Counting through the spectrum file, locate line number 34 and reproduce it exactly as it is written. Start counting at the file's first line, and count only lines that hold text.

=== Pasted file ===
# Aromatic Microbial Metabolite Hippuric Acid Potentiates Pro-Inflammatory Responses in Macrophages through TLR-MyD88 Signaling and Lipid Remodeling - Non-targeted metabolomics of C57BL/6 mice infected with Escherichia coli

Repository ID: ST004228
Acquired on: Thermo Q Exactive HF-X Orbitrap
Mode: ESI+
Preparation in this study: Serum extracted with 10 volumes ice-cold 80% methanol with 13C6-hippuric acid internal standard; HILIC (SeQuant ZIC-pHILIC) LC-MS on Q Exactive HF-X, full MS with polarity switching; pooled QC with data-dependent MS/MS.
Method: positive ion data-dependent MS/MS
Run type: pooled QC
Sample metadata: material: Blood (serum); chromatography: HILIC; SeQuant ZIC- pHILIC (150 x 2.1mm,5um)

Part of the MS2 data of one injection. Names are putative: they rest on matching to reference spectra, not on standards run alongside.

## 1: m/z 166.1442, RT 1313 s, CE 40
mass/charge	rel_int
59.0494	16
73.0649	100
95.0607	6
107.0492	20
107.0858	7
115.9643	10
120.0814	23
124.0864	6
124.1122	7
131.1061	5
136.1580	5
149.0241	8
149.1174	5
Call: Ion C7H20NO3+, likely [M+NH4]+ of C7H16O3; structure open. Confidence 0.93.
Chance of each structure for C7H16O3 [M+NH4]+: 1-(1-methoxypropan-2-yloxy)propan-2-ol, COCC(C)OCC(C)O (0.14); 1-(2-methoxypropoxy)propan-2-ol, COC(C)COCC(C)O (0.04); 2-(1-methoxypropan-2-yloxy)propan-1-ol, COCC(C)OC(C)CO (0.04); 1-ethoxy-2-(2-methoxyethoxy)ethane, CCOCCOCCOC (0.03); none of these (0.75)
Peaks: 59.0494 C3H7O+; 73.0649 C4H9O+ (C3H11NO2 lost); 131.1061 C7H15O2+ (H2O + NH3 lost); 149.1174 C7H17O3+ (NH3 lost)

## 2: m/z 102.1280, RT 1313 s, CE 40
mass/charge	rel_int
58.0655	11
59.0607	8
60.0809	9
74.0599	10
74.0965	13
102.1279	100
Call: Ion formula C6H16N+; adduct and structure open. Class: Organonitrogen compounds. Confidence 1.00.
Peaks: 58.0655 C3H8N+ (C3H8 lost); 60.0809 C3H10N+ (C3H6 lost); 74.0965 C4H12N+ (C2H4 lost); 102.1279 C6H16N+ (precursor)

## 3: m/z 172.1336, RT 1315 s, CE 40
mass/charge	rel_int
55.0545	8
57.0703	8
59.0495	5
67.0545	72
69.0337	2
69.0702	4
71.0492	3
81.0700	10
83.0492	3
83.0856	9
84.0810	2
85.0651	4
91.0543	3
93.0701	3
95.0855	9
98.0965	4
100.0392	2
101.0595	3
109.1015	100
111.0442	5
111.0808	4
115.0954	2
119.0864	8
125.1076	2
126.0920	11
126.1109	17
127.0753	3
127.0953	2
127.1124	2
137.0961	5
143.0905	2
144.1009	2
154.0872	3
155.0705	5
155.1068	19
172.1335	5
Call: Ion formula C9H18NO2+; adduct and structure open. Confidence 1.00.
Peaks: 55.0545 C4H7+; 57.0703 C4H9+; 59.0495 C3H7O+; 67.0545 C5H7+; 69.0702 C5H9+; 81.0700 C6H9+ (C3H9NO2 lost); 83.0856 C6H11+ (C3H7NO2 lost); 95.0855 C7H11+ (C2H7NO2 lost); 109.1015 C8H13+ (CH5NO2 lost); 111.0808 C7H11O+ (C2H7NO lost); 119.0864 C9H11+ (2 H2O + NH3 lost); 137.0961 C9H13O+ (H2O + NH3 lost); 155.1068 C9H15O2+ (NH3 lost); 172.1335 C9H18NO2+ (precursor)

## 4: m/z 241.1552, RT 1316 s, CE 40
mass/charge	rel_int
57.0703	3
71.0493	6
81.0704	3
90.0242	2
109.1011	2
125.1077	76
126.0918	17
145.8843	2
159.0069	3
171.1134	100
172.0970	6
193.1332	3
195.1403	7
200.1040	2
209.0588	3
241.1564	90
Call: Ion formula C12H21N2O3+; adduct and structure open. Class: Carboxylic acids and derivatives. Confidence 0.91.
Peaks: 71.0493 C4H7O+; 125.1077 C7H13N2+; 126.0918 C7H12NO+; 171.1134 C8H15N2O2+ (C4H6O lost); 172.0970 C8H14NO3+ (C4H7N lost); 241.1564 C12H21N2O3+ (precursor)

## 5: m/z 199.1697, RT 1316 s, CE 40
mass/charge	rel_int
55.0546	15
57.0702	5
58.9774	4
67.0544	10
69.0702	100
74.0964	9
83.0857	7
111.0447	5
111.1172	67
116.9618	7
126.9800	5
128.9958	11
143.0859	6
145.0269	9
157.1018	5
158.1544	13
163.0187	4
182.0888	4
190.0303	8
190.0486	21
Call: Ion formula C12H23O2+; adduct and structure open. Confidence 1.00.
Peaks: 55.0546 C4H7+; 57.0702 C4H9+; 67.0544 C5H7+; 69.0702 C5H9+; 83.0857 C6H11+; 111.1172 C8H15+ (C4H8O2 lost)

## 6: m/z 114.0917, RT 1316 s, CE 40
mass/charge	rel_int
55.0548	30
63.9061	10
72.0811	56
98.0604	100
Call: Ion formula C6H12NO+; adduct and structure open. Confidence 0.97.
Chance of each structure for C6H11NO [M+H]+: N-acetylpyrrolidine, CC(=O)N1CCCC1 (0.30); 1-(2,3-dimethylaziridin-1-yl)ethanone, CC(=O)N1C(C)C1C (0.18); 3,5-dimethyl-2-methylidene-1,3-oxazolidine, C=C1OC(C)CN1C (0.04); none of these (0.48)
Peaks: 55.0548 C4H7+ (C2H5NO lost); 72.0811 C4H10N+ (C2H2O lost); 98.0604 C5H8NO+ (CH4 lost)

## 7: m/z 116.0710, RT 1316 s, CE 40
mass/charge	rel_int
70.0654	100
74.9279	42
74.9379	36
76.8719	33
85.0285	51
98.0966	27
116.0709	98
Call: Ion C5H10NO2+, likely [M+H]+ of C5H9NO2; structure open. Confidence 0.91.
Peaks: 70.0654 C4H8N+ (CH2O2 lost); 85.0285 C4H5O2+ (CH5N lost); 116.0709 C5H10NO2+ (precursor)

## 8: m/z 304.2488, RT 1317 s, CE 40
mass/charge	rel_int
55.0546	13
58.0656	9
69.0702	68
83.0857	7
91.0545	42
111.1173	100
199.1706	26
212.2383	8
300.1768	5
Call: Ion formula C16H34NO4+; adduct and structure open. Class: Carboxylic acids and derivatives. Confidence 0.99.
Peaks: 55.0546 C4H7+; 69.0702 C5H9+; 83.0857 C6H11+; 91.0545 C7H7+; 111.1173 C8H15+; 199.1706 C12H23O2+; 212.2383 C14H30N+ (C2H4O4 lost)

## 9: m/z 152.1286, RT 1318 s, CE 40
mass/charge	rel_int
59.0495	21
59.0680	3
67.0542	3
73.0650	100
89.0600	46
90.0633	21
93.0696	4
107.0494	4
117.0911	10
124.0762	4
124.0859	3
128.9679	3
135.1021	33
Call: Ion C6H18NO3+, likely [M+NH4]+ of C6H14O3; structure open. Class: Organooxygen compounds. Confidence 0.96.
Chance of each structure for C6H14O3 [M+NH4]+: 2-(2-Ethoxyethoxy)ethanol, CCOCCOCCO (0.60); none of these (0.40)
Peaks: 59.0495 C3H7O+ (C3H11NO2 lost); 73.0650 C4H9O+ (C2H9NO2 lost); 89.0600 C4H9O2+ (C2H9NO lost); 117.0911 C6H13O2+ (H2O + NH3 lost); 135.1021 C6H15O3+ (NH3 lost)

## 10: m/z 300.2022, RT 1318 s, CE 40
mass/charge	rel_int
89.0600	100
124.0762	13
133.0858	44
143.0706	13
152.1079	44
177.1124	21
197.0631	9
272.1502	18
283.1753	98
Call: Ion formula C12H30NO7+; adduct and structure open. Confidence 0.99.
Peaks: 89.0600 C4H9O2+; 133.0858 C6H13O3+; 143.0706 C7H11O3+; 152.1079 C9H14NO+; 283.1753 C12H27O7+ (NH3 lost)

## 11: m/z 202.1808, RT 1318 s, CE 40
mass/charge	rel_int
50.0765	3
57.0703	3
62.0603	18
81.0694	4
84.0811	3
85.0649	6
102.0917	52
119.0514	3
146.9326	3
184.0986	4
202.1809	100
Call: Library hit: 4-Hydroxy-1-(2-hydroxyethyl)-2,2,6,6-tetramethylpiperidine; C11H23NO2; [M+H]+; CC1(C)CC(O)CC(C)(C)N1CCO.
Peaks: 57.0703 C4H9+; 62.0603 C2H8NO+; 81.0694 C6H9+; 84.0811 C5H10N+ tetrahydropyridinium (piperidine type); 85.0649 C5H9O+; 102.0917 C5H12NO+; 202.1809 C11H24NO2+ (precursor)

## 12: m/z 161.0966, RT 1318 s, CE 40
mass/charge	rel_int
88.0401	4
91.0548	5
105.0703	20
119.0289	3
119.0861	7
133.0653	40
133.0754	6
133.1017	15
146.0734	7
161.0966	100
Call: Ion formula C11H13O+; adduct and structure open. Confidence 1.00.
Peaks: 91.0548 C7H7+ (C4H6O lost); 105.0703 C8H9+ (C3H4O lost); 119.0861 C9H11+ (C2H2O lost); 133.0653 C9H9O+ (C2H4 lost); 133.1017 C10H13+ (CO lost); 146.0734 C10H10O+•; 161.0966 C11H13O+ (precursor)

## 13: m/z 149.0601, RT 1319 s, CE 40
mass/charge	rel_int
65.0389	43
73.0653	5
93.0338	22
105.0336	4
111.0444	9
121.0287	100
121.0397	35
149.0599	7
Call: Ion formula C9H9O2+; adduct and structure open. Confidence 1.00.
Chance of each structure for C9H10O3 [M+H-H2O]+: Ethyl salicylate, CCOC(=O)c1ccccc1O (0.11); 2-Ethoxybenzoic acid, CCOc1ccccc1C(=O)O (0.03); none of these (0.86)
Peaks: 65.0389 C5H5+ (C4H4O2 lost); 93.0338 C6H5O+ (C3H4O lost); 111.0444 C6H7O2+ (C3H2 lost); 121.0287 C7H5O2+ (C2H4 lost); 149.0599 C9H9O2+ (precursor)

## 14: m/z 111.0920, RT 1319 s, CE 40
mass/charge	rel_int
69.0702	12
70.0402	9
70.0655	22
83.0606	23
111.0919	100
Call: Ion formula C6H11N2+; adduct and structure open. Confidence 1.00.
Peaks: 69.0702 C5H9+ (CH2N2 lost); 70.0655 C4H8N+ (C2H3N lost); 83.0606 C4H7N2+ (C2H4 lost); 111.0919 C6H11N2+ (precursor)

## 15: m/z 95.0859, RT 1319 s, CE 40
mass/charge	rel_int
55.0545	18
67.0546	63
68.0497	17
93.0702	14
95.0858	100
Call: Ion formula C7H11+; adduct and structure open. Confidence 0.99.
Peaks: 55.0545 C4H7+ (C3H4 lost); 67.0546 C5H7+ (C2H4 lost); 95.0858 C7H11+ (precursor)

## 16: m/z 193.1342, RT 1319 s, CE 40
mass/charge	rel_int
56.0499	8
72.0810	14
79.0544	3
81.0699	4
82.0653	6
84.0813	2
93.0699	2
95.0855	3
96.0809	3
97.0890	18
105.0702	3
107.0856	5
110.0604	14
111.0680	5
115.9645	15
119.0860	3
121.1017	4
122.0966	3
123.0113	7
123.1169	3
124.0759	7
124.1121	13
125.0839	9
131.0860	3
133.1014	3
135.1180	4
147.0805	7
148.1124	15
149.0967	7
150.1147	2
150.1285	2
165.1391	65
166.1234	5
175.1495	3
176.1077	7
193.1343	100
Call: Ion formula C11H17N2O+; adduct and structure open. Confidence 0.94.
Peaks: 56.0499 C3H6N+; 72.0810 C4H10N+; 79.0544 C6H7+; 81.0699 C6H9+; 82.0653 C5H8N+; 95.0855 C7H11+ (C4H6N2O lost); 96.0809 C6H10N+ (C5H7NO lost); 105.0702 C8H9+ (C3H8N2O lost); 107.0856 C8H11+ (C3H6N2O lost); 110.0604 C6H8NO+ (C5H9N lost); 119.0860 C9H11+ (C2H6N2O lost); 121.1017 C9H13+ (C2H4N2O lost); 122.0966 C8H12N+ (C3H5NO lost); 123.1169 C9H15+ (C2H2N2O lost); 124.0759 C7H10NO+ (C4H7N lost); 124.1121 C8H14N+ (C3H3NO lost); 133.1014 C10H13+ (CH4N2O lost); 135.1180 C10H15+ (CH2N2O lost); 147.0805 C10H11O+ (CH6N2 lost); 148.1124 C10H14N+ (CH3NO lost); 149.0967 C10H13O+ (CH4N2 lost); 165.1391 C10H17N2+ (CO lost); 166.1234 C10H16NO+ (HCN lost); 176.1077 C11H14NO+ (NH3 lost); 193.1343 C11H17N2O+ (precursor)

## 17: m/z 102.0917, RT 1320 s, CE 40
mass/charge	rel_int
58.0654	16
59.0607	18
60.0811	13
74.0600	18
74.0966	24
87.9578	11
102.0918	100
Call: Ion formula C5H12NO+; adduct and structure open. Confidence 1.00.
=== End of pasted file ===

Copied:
74.0965	13